Although, each credit reporting agency has a different set of criteria for calculating credit score; however, the most common factors that influence your credit score ratings are:

 1. Credit repayment history

Your credit history is the perfect reflection of your financial management skills. Thus, it is the first thing that the lender’s notice, and also the most important factor that affects your credit score. A credit reporting agency keeps a monthly track of all your credit card as well as loan EMI(Equated Monthly Installment) repayment activities.  Then the credit reporting agency calculates your credit score after gauzing your past few year’s credit repayment history. Thus, make sure to stay on top of your repayments by applying for an annual free credit report.

 2. Over-use or under-use of available credit

This may sound a bit tricky but your credit score is severely impacted when you either utilize the entire credit amount or you don’t make use of it at all. Because, if you exhaust your entire available credit amount each month, it may indicate that you are in great need of money, and thus, might even default on repayments. Further, when you don’t make use of available credit at all, it becomes difficult for credit reporting agencies to calculate your credit score; as there isn’t much activity available in your credit history. Thus, 20-30% of the available credit is the perfect amount to spend around and improve your credit score.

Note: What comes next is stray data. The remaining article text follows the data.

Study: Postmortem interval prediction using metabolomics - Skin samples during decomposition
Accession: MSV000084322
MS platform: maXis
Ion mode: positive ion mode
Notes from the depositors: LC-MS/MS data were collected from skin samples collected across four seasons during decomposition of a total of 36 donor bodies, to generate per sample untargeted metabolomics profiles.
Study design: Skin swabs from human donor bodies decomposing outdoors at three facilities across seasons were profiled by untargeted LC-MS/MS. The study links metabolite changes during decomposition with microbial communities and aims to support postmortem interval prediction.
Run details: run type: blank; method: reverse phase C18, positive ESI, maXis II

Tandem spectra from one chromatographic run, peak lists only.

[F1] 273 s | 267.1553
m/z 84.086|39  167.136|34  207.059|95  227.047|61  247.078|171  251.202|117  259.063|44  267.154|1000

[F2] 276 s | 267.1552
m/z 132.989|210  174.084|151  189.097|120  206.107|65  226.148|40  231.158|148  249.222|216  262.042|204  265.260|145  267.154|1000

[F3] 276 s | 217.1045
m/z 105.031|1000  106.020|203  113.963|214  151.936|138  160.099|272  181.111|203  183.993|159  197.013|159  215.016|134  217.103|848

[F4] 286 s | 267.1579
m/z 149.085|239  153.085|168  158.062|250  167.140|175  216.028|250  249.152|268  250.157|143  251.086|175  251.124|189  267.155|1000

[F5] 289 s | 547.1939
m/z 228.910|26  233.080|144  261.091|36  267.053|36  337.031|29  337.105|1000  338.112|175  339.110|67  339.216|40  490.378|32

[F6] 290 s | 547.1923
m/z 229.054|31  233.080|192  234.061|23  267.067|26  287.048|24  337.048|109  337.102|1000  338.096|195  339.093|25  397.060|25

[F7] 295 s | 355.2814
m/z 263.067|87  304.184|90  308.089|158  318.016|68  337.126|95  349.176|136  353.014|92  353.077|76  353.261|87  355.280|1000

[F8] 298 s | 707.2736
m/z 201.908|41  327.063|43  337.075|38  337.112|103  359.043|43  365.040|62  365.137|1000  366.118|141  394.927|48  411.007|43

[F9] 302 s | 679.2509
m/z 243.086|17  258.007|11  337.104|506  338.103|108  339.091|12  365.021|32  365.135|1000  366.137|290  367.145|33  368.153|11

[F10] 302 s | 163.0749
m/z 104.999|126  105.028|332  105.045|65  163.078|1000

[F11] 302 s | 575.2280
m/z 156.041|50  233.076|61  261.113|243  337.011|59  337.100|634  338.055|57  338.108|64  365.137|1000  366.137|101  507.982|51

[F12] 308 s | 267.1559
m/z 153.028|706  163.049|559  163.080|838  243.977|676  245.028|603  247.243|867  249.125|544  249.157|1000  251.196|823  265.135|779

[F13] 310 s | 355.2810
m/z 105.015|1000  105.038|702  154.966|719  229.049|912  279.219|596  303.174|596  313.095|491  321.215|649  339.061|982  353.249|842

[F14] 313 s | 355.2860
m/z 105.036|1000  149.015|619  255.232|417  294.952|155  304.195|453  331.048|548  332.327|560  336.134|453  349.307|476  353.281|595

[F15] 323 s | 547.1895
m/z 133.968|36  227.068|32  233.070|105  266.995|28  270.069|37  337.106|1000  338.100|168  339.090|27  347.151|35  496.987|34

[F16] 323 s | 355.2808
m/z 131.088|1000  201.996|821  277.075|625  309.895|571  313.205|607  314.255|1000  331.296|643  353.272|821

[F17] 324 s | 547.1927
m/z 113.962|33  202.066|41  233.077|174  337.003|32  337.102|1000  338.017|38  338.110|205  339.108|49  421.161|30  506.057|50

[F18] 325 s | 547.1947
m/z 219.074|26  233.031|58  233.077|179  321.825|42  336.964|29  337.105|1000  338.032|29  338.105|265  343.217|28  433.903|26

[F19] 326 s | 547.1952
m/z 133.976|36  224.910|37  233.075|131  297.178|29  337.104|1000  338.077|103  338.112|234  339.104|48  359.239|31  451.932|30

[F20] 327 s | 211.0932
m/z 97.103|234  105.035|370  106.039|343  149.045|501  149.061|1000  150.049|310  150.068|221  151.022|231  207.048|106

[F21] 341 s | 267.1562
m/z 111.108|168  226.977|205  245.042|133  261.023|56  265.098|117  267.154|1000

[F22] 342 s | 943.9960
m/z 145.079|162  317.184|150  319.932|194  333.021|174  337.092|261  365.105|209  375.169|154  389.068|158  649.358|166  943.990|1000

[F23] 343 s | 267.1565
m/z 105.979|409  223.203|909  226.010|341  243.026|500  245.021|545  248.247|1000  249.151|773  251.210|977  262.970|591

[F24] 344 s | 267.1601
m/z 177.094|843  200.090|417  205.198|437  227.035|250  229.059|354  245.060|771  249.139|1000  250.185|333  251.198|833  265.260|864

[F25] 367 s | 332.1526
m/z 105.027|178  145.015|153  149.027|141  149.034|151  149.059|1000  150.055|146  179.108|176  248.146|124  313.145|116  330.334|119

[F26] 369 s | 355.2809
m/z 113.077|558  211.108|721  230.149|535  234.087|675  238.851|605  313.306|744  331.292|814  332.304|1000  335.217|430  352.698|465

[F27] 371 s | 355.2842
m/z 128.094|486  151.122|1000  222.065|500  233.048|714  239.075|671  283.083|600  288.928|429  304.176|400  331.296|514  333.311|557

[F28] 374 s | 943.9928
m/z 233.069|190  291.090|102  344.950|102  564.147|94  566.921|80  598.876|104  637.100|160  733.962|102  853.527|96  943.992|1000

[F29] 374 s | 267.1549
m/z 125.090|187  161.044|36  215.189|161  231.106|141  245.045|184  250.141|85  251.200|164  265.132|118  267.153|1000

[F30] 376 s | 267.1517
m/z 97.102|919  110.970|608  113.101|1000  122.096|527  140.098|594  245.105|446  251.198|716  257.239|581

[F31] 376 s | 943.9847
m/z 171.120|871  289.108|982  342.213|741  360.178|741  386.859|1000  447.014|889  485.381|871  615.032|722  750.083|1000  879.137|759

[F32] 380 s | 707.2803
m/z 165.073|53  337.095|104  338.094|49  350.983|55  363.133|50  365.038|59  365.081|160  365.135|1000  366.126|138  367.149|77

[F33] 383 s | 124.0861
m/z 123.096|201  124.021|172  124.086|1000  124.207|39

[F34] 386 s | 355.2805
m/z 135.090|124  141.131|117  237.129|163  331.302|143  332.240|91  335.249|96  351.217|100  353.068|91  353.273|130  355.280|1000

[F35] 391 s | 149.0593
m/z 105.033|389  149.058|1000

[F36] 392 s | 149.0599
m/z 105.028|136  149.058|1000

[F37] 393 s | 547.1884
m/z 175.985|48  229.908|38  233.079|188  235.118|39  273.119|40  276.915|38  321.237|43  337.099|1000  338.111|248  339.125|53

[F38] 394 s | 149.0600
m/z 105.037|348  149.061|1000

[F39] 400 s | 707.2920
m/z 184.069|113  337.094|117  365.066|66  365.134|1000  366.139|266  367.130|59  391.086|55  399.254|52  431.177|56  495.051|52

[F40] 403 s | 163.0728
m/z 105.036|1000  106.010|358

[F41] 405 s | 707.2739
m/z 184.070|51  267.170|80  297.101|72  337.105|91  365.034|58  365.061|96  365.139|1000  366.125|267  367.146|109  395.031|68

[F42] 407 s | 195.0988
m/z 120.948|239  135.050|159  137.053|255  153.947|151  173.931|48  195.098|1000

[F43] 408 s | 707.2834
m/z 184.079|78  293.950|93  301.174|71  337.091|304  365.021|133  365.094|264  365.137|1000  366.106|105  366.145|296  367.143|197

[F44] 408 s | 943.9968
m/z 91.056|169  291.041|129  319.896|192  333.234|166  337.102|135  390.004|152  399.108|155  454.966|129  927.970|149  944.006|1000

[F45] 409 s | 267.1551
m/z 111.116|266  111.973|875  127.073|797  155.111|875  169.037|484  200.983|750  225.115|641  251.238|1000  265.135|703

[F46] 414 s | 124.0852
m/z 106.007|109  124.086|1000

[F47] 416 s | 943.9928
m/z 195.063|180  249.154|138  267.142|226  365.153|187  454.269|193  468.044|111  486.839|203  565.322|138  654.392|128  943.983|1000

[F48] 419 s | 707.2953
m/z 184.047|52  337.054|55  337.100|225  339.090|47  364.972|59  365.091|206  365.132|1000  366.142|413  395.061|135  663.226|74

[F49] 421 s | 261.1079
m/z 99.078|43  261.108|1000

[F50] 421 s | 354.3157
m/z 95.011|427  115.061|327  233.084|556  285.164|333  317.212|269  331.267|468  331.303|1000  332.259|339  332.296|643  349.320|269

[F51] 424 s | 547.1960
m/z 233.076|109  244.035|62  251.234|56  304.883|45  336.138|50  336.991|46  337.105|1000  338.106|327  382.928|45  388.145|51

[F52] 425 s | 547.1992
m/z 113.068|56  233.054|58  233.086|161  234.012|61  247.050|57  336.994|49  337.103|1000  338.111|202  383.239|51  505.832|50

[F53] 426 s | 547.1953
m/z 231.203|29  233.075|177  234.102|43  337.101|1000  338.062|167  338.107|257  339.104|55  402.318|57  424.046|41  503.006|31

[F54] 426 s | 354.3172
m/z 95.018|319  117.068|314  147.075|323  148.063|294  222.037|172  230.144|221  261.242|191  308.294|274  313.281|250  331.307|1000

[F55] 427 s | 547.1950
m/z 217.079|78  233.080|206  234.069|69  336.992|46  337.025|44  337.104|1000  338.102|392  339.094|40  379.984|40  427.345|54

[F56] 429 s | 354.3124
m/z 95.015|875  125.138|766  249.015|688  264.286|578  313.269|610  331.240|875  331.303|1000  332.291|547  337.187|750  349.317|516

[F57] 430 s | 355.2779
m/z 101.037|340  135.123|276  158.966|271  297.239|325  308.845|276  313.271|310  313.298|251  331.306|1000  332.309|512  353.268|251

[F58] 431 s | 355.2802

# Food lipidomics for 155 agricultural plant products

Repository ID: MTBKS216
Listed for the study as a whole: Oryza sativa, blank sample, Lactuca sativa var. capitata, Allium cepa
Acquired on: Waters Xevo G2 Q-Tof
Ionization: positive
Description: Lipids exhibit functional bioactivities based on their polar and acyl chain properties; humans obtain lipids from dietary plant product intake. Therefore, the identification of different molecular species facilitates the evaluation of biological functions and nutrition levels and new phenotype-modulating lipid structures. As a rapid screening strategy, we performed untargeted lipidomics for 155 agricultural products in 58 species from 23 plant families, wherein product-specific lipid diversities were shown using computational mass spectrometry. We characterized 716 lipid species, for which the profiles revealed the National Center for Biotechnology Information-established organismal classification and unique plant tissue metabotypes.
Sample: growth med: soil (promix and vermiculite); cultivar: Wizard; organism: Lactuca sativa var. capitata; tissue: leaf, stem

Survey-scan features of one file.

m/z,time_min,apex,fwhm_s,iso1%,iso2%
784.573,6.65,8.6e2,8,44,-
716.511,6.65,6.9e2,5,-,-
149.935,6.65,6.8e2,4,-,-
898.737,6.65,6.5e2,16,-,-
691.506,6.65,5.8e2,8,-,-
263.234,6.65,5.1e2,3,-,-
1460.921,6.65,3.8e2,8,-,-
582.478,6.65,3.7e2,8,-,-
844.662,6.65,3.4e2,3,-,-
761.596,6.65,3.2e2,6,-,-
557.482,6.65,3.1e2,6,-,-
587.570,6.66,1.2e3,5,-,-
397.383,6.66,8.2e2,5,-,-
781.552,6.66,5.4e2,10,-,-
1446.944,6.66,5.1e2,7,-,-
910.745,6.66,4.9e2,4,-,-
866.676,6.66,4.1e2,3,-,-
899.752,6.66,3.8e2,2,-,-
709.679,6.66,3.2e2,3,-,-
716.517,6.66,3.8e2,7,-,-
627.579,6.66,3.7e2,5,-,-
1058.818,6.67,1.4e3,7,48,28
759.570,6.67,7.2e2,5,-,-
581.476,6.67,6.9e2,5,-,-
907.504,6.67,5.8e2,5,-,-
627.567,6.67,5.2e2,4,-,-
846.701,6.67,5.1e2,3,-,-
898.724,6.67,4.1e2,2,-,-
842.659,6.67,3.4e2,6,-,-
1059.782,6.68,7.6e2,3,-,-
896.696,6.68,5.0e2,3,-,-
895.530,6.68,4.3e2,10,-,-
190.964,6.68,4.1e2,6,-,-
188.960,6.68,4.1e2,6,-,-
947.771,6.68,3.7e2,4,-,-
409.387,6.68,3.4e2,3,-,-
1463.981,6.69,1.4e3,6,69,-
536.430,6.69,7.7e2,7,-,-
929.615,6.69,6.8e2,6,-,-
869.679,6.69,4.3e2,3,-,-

3. The length of your credit history and type of credit accounts